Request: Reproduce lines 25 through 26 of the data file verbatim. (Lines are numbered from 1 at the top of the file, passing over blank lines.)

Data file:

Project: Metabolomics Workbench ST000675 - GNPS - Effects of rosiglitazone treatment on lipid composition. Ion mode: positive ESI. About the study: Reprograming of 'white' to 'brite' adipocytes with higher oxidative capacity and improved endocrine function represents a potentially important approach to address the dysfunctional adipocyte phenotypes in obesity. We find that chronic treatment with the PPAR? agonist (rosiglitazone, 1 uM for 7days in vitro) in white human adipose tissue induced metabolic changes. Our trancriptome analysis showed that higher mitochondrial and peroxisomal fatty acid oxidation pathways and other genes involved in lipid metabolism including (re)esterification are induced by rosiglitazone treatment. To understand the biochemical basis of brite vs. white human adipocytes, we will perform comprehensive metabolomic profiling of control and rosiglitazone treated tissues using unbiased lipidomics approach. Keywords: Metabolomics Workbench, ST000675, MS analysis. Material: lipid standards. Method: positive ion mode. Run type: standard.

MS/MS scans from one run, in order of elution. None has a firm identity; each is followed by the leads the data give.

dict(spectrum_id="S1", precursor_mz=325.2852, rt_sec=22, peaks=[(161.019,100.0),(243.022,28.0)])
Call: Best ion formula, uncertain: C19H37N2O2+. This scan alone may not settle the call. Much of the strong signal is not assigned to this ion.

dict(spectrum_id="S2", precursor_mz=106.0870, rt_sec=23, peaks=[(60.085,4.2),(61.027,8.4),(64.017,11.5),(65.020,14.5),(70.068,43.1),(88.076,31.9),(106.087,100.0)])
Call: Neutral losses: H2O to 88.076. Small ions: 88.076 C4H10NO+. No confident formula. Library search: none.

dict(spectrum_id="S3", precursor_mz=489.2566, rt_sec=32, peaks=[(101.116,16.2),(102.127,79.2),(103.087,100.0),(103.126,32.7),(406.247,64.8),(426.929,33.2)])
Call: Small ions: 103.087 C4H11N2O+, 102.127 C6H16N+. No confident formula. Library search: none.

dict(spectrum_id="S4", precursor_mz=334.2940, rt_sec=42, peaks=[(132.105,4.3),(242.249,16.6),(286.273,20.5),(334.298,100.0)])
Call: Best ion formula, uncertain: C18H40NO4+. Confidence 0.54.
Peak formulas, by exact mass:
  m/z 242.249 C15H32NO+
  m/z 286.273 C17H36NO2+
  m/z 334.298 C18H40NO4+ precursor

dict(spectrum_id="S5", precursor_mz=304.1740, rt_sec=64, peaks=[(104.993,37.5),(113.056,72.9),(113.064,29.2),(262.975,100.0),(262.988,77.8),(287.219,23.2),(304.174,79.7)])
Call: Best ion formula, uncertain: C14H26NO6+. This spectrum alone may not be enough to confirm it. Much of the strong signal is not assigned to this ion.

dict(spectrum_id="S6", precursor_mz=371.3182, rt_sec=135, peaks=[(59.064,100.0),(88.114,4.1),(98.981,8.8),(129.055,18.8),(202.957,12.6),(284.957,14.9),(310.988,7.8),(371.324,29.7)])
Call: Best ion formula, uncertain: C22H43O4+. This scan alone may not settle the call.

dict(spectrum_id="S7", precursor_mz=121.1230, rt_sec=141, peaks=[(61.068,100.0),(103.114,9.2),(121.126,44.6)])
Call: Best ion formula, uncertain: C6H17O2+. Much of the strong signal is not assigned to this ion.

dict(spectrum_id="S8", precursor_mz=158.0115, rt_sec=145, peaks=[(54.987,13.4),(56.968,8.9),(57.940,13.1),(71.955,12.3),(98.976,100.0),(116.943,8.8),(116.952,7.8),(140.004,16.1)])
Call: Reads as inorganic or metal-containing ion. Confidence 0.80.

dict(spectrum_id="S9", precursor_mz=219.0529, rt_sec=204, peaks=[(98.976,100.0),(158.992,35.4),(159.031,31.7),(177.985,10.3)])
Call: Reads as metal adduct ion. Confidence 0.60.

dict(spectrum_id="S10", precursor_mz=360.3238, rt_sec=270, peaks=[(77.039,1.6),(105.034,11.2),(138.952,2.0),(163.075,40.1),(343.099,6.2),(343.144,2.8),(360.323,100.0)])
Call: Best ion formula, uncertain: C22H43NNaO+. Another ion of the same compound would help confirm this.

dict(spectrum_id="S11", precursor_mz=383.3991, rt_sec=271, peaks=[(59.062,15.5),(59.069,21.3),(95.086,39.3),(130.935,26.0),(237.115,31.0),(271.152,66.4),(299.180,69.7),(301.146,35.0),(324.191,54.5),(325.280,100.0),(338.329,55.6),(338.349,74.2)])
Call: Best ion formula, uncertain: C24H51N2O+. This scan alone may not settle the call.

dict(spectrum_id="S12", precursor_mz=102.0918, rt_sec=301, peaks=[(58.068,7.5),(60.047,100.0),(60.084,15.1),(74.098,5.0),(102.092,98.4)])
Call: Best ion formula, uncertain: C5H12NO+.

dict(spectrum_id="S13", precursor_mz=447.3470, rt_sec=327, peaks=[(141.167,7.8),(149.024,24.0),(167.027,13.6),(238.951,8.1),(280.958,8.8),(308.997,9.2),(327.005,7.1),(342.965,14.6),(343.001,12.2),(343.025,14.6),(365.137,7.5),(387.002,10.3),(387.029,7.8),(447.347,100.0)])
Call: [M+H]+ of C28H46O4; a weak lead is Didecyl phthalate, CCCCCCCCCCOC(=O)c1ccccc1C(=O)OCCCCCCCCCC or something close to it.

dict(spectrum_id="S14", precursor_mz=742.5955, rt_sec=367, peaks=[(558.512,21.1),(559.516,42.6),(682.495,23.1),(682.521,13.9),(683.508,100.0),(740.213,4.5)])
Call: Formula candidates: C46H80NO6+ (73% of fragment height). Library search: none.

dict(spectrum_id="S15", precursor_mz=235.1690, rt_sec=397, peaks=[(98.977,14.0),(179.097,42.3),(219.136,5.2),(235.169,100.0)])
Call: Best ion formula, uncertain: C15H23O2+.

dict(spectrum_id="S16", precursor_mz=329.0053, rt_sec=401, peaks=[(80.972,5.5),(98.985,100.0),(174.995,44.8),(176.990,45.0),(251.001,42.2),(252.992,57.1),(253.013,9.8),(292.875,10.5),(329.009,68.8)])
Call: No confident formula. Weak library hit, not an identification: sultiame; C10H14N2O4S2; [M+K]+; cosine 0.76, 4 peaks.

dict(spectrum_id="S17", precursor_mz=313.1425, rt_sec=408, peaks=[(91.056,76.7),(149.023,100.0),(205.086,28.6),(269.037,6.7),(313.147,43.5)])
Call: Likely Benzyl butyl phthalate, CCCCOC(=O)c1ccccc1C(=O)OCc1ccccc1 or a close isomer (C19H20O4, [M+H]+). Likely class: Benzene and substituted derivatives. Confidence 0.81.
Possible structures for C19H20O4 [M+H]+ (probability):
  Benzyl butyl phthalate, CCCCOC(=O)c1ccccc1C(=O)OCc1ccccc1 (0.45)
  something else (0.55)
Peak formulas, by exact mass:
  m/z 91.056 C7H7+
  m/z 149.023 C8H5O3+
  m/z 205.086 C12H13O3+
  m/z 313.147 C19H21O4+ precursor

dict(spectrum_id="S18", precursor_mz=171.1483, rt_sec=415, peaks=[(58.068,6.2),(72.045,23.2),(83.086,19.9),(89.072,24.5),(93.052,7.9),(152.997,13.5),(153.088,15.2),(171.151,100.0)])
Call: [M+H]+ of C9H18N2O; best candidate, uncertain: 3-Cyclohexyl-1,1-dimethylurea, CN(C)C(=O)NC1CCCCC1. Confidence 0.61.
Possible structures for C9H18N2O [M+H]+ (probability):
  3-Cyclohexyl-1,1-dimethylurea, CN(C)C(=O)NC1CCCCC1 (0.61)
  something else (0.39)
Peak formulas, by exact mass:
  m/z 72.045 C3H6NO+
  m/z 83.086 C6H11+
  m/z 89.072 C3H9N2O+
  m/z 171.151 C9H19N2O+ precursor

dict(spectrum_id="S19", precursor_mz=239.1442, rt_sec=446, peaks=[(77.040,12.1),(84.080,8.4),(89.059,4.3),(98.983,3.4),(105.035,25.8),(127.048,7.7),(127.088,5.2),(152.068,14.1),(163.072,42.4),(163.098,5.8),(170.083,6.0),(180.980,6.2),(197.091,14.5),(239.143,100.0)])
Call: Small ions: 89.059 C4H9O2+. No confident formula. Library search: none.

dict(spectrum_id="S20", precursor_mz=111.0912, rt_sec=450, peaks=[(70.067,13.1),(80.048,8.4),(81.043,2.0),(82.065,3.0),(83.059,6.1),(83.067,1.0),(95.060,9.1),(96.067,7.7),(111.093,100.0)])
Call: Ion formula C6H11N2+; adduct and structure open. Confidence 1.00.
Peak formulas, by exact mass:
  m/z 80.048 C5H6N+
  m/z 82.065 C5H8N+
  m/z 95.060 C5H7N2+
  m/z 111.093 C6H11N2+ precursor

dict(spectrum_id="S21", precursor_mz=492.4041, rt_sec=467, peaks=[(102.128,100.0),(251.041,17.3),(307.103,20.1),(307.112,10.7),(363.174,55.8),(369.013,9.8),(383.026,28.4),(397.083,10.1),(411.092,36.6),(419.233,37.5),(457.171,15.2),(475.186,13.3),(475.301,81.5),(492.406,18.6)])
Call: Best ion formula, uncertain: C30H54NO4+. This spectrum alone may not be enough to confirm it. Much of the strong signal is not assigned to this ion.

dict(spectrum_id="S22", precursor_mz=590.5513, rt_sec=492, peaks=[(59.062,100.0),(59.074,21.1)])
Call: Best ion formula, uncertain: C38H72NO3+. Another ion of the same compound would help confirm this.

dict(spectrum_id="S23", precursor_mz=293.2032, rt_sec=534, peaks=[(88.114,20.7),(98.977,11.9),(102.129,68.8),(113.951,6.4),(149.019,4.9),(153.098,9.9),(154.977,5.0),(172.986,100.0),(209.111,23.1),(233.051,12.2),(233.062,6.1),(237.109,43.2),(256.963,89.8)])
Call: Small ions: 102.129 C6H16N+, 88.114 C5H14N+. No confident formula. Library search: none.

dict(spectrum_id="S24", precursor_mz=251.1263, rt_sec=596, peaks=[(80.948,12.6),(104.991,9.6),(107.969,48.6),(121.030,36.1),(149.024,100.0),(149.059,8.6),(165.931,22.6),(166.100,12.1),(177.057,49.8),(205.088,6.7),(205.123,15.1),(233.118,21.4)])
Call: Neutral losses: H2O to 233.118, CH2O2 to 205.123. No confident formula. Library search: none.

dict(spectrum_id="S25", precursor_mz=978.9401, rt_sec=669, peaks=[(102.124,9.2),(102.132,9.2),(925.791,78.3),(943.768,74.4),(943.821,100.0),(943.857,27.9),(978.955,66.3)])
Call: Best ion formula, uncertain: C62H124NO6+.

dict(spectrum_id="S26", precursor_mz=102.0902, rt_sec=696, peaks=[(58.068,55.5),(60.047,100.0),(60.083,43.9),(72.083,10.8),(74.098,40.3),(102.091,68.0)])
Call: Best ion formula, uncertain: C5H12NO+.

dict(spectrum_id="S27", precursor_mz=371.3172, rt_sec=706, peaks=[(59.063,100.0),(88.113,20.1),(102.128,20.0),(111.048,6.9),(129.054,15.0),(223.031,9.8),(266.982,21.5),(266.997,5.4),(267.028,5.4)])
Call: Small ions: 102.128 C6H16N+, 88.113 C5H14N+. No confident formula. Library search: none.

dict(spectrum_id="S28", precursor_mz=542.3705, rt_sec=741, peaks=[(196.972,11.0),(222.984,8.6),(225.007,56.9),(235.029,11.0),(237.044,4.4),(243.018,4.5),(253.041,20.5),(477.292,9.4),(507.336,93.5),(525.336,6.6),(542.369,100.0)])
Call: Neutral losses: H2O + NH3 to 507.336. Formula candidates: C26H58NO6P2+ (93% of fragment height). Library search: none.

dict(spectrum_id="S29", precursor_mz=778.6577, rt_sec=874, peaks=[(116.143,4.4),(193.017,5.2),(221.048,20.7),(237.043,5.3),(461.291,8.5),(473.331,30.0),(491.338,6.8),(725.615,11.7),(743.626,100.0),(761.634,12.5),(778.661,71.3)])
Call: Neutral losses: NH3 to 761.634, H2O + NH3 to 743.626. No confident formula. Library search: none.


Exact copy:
dict(spectrum_id="S10", precursor_mz=360.3238, rt_sec=270, peaks=[(77.039,1.6),(105.034,11.2),(138.952,2.0),(163.075,40.1),(343.099,6.2),(343.144,2.8),(360.323,100.0)])
Call: Best ion formula, uncertain: C22H43NNaO+. Another ion of the same compound would help confirm this.